And potentially more interesting, the platform of the Republican Party will finally be unveiled with the controversial language of banning abortion in cases of rape and incest, an albatross around the neck of Romney. It is also said to contain a plank banning U.S. courts from considering Islamic Shariah law when making legal decisions. Whew! Thank God for Republicans. Never knew we were in danger of succumbing to Shariah law.
Tuesday, August 28:
Mitt Romney’s not so secret weapon, Ann Romney is now the headliner for Tuesday evening, sometime after 8 p.m. If anyone can bridge the vast gender gap that Mitt Romney faces, it is Ann Romney who can humanize her husband as a father and family man.
This is also the convention’s big night to roll out its message, “We Built It,” furthering the GOP’s campaign theme that President Obama had said that businesses “didn’t build that.” He actually said they did, but that they were successful because of America and its government. In fact, the very building (the Tampa Bay Times Forum) the convention is being held in was built with both government and private sector dollars, with the government funding 62% or $86 million of the $139 million project.
The Keynoter will be New Jersey Governor Chris Christie, who is a tough cookie and expected to deliver a firebrand speech that should bring the convention to its collective feet with the kind of red meat politics all delegates love. Also ready to hold the Democrats and President Obama in particular accountable will be Virginia Governor Bob McDonnell, Wisconsin Governor Scott Walker, Louisiana Governor Bobby Jindal, and Ohio Governor John Kasich along with former presidential nomination rival Rick Santorum.
Sadly, most of this will not be covered by CBS, NBC, or ABC, who have elected to run only one hour a night and that most likely means only Christie and Ann Romney will be seen and heard by most people.
Wednesday, August 29:
Wednesday is stacking up as a lull of dull with the likes of Senators Mitch McConnell (Ky.), John McCain (Ariz.), John Thune (S.D.), Jeb Bush (Fla.), and Rob Portman (Ohio), and, oh yes, Minnesota Governor Tim Pawlenty. Then things pick up a bit with former Secretary of State under President George W. Bush, Condoleezza Rice, who sets the stage for Vice Presidential nominee Wisconsin Congressman Paul Ryan.
Whatever can be said about Ryan, he is never boring, so the evening should end with Republican fireworks, even though fact checkers everywhere will be working overtime.
Thursday, August 30:
Thursday is Mitt Romney’s moment in the sun, even if he goes on long after sundown. The evening’s theme is “We Believe in America,” which you have probably seen on many of the banners behind Romney stump speeches, of course, implying that Obama doesn’t believe in America.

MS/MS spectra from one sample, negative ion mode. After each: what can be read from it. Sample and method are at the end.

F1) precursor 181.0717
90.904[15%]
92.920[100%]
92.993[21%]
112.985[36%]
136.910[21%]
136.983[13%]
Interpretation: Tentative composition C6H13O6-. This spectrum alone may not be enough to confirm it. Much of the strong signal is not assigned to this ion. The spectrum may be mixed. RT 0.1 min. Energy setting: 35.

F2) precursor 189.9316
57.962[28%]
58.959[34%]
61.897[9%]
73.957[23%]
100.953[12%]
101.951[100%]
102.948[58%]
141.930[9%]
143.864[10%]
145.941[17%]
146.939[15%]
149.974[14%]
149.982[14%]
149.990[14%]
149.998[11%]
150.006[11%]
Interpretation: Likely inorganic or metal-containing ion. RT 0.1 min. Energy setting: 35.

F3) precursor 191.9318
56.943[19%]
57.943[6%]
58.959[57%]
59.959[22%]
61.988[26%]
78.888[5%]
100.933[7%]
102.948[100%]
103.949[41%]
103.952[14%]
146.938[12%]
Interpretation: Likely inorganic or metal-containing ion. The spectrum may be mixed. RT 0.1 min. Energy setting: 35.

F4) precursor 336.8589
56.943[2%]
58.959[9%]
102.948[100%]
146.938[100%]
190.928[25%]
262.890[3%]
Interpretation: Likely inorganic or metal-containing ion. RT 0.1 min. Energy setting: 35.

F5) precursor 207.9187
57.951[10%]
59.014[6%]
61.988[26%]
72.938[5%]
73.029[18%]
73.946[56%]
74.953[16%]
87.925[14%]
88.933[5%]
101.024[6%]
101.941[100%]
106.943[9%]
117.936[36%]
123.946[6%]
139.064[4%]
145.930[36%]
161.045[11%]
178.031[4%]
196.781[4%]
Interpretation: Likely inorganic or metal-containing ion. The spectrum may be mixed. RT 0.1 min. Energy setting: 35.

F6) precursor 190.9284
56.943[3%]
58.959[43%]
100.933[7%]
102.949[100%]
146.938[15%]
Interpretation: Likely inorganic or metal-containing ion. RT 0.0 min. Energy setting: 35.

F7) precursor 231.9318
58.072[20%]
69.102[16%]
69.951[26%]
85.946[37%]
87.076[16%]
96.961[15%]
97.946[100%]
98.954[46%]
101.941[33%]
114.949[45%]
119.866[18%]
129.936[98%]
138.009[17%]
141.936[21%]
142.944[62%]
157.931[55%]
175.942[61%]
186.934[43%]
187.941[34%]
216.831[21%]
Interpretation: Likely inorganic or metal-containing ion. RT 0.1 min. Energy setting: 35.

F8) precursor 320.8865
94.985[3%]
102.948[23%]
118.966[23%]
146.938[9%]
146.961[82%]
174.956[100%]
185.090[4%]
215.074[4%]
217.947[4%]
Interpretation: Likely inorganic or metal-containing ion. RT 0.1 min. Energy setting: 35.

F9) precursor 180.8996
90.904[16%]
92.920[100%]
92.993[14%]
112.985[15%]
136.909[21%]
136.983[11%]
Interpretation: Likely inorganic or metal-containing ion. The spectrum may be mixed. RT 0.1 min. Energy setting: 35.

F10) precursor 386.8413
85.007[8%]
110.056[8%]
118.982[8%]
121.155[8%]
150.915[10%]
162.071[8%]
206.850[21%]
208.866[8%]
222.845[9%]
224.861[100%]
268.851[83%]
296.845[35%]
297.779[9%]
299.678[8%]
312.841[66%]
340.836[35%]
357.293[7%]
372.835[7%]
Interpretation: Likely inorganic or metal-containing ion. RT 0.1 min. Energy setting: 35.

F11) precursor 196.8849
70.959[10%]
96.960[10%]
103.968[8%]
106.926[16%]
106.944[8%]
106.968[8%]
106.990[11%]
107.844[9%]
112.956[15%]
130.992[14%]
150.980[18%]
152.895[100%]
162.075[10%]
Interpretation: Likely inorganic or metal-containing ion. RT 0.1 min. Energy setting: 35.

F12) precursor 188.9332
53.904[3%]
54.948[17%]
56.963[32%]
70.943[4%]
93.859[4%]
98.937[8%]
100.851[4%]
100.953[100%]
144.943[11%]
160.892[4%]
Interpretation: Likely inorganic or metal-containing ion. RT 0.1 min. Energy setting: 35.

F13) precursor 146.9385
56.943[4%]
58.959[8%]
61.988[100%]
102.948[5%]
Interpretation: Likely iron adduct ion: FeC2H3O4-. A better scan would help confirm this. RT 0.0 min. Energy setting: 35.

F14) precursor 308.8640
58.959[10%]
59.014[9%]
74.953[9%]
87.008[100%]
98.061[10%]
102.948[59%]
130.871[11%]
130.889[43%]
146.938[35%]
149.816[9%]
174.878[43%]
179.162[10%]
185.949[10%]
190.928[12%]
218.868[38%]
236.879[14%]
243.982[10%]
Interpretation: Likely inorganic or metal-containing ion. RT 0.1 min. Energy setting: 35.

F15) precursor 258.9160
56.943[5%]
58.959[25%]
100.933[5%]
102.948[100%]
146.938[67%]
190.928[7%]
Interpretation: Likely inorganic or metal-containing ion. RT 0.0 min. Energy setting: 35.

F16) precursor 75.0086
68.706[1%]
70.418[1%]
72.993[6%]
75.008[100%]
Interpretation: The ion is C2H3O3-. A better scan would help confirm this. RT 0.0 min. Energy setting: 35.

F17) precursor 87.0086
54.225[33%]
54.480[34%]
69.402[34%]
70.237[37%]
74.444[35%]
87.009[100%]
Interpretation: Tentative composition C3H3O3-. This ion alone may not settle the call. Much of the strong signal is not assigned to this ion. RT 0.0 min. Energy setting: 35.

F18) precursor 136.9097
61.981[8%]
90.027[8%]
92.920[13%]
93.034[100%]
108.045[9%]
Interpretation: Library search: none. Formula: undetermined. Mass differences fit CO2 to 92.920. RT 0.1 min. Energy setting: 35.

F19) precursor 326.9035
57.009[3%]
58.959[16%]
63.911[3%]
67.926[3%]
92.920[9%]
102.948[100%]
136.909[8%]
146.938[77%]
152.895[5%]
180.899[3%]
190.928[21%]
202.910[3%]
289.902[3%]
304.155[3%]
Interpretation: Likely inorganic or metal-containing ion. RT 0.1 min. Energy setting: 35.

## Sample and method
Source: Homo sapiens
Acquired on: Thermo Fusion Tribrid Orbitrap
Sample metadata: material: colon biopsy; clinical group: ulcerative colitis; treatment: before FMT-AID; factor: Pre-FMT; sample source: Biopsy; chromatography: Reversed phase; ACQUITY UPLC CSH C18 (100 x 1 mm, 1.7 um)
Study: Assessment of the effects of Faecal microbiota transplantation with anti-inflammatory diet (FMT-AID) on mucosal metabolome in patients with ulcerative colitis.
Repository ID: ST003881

“Thursday’s program will focus the national spotlight on the many reasons Governor Mitt Romney is uniquely suited to lead us through the challenges our nation faces during this difficult time,” explained RNC Chairman Priebus.
“Millions of Americans know Mitt Romney as a public man, who helped build nationally-known businesses like Staples and Sports Authority, balanced the budget in Massachusetts without tax hikes and rescued the scandal-ridden 2002 Winter Olympics.”
“Thursday’s program will introduce America to the Mitt Romney his family and close friends know,” added Convention CEO William Harris.
There will be a video to highlight that side of Romney before being introduced by Florida Senator Marco Rubio, a Hispanic American, who is seen as the face of the next generation of Republicans.
Romney’s Crowning Moment?
This will be the most important speech Romney will ever make. Millions will be watching, many of them Independents, waiting to be won over. For Romney, this is a make or break speech. Can his words sing and soar? Or will they fall flat and wooden? Can Romney break free of his public persona and let the real man shine through, the one Ann Romney and his sons talk about? Can voters like Mitt Romney?
Despite the bad economy, despite abortion debates, despite the issue of “legitimate rape,” despite all the problems that dog the current administration, one of the lessons of the past campaigns is that the average voters vote with their gut or their heart, better known as the Likeability Quotient.
So even while Americans think that Romney (52%) is probably able to better handle the economy than Obama (43%), the President wins the Likeability contest hands down 54% to 31%, a gap of 23 points, according to the latest Gallup poll.
Thursday night, Romney, with the help of his secret weapon, needs to make the case that he is more than competent, that he is not only likeable, but that he cares about people like us.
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To contact Catherine Poe, see above. Her work appears in Ad Lib at the Communities @ WashingtonTimes.com. She can also be heard on Democrats for America’s Future. She is also a contributor to broadcast, print and online media.